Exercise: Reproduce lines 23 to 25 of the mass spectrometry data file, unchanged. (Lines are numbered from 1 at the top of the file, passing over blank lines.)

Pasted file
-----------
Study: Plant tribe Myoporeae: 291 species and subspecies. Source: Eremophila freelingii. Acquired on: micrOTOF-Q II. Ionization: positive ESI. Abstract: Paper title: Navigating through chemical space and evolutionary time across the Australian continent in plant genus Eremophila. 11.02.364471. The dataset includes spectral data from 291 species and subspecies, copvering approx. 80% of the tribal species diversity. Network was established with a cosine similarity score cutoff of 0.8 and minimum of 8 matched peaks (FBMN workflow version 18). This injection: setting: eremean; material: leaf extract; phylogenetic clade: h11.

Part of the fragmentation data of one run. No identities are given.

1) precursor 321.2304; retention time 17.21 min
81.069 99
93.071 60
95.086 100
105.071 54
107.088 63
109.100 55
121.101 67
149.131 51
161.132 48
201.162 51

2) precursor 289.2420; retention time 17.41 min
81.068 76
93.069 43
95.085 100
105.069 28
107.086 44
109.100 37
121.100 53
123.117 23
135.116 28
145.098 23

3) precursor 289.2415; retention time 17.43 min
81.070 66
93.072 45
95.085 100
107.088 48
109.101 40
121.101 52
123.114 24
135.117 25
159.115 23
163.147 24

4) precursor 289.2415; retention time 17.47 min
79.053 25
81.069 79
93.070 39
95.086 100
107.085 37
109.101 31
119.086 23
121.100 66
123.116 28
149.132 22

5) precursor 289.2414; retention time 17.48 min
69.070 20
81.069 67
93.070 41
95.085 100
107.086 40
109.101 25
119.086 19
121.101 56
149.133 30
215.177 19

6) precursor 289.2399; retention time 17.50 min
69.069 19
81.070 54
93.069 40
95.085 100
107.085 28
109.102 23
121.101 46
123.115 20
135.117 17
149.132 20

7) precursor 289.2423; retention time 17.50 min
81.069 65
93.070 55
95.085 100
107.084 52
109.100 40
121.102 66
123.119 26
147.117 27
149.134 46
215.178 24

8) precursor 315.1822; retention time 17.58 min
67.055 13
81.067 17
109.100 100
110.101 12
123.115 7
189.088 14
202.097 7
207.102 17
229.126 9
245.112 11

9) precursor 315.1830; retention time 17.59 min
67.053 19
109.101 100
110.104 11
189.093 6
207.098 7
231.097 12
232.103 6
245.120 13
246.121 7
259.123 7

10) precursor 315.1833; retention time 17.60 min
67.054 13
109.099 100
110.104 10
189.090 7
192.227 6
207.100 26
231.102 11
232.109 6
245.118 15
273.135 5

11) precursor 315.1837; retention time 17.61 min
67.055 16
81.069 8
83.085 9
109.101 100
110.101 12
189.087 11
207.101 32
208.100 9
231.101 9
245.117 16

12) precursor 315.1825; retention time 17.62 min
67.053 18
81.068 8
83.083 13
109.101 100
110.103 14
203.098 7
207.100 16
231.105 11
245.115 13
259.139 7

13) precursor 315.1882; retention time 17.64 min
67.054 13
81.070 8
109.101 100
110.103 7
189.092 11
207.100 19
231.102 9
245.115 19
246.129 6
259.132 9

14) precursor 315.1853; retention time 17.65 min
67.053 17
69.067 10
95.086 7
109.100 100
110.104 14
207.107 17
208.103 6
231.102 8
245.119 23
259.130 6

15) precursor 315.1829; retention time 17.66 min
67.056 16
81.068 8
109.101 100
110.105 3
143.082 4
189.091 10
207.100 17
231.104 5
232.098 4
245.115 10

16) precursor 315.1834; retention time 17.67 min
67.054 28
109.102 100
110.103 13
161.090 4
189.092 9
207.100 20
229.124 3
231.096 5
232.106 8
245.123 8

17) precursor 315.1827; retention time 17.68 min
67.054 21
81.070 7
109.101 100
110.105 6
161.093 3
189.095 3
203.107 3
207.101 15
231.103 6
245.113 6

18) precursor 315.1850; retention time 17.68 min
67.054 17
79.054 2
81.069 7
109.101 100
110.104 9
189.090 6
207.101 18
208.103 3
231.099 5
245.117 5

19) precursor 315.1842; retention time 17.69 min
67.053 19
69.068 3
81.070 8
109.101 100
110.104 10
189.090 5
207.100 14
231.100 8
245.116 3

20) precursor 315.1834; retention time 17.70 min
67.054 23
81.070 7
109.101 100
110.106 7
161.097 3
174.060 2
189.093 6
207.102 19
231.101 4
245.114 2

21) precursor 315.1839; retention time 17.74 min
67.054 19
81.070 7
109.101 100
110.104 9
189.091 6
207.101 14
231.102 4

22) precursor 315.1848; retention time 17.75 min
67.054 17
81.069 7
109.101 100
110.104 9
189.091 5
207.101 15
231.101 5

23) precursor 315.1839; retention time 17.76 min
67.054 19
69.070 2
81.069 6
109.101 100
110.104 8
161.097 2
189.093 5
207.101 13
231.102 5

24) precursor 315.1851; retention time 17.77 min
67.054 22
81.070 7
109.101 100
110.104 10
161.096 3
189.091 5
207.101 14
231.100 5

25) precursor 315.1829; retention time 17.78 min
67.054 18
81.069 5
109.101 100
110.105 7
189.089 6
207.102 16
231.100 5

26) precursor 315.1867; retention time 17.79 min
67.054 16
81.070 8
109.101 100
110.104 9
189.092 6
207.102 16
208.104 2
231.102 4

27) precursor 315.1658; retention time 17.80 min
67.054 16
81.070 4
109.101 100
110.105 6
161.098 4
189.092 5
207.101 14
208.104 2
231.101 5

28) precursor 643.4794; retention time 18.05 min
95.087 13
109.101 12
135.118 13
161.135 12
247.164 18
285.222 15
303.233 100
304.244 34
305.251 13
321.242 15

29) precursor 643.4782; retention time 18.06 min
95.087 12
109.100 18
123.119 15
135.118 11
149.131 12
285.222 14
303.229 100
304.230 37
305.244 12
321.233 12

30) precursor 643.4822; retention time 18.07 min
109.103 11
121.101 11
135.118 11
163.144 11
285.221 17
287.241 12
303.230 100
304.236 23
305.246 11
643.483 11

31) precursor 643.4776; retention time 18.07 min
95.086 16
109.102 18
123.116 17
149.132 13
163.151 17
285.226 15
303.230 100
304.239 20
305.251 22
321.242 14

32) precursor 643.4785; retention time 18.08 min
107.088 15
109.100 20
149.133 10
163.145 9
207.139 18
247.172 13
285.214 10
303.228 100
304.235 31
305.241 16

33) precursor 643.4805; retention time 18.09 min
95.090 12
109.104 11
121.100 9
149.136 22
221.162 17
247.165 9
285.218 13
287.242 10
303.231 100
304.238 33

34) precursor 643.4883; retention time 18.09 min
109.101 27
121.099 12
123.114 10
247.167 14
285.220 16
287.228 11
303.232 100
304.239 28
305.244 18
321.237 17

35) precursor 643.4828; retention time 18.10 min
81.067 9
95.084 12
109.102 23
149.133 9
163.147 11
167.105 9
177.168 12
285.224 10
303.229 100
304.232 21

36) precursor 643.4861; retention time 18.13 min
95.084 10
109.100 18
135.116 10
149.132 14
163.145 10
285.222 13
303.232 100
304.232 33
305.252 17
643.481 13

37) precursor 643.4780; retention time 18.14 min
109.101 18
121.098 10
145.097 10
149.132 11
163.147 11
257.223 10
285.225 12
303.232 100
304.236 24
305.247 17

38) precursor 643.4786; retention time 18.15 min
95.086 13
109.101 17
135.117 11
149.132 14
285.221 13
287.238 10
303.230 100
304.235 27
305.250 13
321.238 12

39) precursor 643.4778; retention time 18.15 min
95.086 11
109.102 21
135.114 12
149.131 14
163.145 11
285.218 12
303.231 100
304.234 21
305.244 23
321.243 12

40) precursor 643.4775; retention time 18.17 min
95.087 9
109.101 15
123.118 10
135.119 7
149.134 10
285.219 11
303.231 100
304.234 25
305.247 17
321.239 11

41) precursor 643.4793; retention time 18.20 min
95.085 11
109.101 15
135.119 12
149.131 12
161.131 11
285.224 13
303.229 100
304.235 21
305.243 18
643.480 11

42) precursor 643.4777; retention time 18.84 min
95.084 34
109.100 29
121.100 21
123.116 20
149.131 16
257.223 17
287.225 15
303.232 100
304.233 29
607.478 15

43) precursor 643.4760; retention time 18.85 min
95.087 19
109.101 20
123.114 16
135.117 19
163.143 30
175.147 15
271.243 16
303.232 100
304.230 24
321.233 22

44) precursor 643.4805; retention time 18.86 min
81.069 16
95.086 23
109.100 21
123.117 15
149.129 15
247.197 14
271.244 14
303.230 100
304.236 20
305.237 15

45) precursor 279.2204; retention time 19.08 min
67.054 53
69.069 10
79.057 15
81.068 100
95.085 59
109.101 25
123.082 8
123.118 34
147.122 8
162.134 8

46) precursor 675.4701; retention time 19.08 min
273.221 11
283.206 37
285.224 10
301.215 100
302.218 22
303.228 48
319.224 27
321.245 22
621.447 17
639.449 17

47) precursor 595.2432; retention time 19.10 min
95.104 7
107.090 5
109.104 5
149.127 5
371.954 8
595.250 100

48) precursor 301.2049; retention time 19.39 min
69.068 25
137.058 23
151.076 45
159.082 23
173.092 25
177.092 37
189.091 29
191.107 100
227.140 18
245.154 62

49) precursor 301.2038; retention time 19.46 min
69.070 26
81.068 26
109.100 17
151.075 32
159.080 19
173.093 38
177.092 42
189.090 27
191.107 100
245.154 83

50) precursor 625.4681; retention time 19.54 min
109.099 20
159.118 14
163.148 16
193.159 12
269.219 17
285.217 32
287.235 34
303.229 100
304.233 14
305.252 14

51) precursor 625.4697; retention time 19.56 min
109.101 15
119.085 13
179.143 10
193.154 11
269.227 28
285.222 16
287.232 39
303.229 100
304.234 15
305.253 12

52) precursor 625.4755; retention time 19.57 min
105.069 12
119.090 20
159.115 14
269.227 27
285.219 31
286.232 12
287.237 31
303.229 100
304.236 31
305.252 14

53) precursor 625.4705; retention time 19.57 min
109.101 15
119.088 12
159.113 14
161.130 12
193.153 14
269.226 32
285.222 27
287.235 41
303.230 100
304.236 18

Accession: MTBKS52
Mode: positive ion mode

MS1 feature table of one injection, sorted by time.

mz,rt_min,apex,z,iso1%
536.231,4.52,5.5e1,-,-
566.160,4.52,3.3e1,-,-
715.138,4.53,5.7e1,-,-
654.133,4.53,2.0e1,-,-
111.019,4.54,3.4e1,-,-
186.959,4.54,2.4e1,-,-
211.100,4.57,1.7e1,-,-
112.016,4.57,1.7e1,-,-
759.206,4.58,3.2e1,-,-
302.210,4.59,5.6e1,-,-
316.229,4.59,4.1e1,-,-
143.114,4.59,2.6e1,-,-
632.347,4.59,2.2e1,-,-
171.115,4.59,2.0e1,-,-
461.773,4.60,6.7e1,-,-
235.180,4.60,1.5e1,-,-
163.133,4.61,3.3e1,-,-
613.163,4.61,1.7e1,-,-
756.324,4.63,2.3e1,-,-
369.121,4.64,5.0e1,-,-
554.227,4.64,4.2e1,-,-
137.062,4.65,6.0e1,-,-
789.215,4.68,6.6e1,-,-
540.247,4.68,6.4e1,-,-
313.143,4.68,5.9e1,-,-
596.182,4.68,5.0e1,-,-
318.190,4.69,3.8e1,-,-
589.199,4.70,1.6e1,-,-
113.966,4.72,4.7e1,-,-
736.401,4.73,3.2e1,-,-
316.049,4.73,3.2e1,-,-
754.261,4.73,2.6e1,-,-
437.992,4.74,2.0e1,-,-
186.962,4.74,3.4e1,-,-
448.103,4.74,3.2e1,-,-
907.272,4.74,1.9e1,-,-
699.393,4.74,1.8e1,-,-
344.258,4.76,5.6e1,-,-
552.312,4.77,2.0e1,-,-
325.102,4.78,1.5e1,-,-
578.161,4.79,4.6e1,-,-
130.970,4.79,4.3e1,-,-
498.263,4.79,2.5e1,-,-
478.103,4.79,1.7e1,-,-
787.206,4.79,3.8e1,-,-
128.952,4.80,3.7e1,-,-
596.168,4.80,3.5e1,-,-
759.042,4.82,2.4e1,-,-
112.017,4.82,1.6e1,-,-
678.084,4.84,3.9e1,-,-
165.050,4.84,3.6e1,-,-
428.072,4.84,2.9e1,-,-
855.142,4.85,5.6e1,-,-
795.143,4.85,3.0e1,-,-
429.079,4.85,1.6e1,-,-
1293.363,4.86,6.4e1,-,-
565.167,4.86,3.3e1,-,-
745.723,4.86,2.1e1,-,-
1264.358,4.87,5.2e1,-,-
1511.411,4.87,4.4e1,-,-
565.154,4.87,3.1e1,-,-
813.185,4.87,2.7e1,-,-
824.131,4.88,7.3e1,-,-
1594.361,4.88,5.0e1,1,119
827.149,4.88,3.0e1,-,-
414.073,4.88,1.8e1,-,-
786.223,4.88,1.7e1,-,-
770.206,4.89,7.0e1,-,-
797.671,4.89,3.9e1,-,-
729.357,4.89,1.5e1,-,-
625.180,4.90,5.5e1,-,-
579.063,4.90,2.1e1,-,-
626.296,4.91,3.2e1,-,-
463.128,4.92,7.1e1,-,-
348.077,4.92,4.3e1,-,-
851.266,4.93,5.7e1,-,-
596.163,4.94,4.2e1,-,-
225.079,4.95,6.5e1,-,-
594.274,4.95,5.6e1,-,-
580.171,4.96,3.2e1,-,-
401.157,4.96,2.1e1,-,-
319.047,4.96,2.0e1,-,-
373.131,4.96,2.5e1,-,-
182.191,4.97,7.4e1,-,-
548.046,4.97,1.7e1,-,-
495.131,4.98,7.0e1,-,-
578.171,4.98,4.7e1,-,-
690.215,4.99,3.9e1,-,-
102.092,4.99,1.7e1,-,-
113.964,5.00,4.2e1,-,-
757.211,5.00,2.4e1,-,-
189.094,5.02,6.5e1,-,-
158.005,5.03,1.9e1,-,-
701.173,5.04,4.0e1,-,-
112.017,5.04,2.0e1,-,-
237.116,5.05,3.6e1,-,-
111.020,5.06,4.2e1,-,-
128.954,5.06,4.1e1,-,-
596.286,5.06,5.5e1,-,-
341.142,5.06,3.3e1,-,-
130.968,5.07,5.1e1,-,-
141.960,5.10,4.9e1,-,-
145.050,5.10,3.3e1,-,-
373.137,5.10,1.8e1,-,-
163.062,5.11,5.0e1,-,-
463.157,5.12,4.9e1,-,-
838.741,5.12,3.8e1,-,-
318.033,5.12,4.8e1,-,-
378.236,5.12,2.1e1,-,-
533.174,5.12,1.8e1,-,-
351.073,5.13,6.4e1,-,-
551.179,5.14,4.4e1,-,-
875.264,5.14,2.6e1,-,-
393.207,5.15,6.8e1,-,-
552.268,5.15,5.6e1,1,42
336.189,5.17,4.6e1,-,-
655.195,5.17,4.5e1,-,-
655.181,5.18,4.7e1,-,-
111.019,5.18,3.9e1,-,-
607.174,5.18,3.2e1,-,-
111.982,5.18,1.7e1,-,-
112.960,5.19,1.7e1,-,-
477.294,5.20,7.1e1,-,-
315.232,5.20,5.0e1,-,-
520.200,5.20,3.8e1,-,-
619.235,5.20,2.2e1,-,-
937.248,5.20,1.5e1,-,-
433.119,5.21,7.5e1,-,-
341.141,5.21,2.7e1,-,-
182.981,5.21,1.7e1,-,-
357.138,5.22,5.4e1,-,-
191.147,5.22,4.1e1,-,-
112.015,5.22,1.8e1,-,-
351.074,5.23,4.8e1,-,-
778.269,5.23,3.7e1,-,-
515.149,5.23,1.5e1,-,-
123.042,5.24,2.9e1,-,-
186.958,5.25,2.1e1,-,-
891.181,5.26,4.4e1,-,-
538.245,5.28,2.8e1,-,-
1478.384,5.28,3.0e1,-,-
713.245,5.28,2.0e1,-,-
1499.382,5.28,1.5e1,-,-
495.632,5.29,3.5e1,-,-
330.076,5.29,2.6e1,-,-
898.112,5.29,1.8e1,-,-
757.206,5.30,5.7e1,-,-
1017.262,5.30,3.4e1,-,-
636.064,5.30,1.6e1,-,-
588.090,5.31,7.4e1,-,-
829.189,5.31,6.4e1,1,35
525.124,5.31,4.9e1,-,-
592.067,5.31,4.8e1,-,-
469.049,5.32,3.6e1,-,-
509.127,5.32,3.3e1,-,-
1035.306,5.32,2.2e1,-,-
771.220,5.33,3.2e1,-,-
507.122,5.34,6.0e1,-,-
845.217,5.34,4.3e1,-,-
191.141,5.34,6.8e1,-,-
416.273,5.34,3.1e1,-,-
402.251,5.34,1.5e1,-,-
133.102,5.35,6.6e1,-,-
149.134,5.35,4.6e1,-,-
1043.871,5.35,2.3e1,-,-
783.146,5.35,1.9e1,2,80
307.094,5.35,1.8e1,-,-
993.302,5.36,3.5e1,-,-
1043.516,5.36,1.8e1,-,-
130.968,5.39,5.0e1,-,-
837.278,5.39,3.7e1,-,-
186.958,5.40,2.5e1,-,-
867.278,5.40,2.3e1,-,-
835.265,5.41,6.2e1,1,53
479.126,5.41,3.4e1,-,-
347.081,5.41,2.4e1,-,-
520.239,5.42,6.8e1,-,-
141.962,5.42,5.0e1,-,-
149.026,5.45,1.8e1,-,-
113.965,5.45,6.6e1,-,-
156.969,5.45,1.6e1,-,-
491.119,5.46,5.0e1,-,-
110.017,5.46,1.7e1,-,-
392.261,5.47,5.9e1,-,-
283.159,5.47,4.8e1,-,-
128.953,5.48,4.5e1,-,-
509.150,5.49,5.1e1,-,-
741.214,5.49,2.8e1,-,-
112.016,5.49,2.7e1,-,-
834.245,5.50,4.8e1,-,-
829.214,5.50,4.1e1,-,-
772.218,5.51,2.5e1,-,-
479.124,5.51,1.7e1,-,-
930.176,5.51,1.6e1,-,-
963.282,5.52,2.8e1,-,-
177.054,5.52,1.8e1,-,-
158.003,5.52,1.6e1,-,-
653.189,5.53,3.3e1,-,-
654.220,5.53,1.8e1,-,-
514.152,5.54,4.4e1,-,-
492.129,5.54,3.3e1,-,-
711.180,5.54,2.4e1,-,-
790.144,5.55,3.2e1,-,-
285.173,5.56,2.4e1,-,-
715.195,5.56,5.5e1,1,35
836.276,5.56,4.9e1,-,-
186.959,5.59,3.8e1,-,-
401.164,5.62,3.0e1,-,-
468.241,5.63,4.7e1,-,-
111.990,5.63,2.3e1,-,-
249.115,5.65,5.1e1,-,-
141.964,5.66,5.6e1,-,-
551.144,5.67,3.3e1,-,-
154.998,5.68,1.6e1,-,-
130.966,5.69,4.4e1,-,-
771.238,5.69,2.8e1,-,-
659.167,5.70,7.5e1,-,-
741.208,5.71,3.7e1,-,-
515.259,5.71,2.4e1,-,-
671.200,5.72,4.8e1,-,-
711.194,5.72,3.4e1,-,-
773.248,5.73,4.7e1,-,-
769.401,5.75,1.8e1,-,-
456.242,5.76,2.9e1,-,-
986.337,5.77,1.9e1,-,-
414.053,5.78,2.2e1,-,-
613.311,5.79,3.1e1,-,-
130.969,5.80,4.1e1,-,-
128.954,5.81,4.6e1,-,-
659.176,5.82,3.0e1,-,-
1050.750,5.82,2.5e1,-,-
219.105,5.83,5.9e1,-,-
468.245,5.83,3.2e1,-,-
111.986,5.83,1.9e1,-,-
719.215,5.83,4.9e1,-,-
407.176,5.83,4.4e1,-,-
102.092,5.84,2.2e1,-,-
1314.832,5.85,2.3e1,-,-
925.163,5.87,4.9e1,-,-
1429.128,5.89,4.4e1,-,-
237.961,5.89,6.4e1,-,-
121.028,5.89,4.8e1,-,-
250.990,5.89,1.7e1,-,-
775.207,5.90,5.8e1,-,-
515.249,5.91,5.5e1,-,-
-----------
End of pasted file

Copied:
135.116 28
145.098 23

3) precursor 289.2415; retention time 17.43 min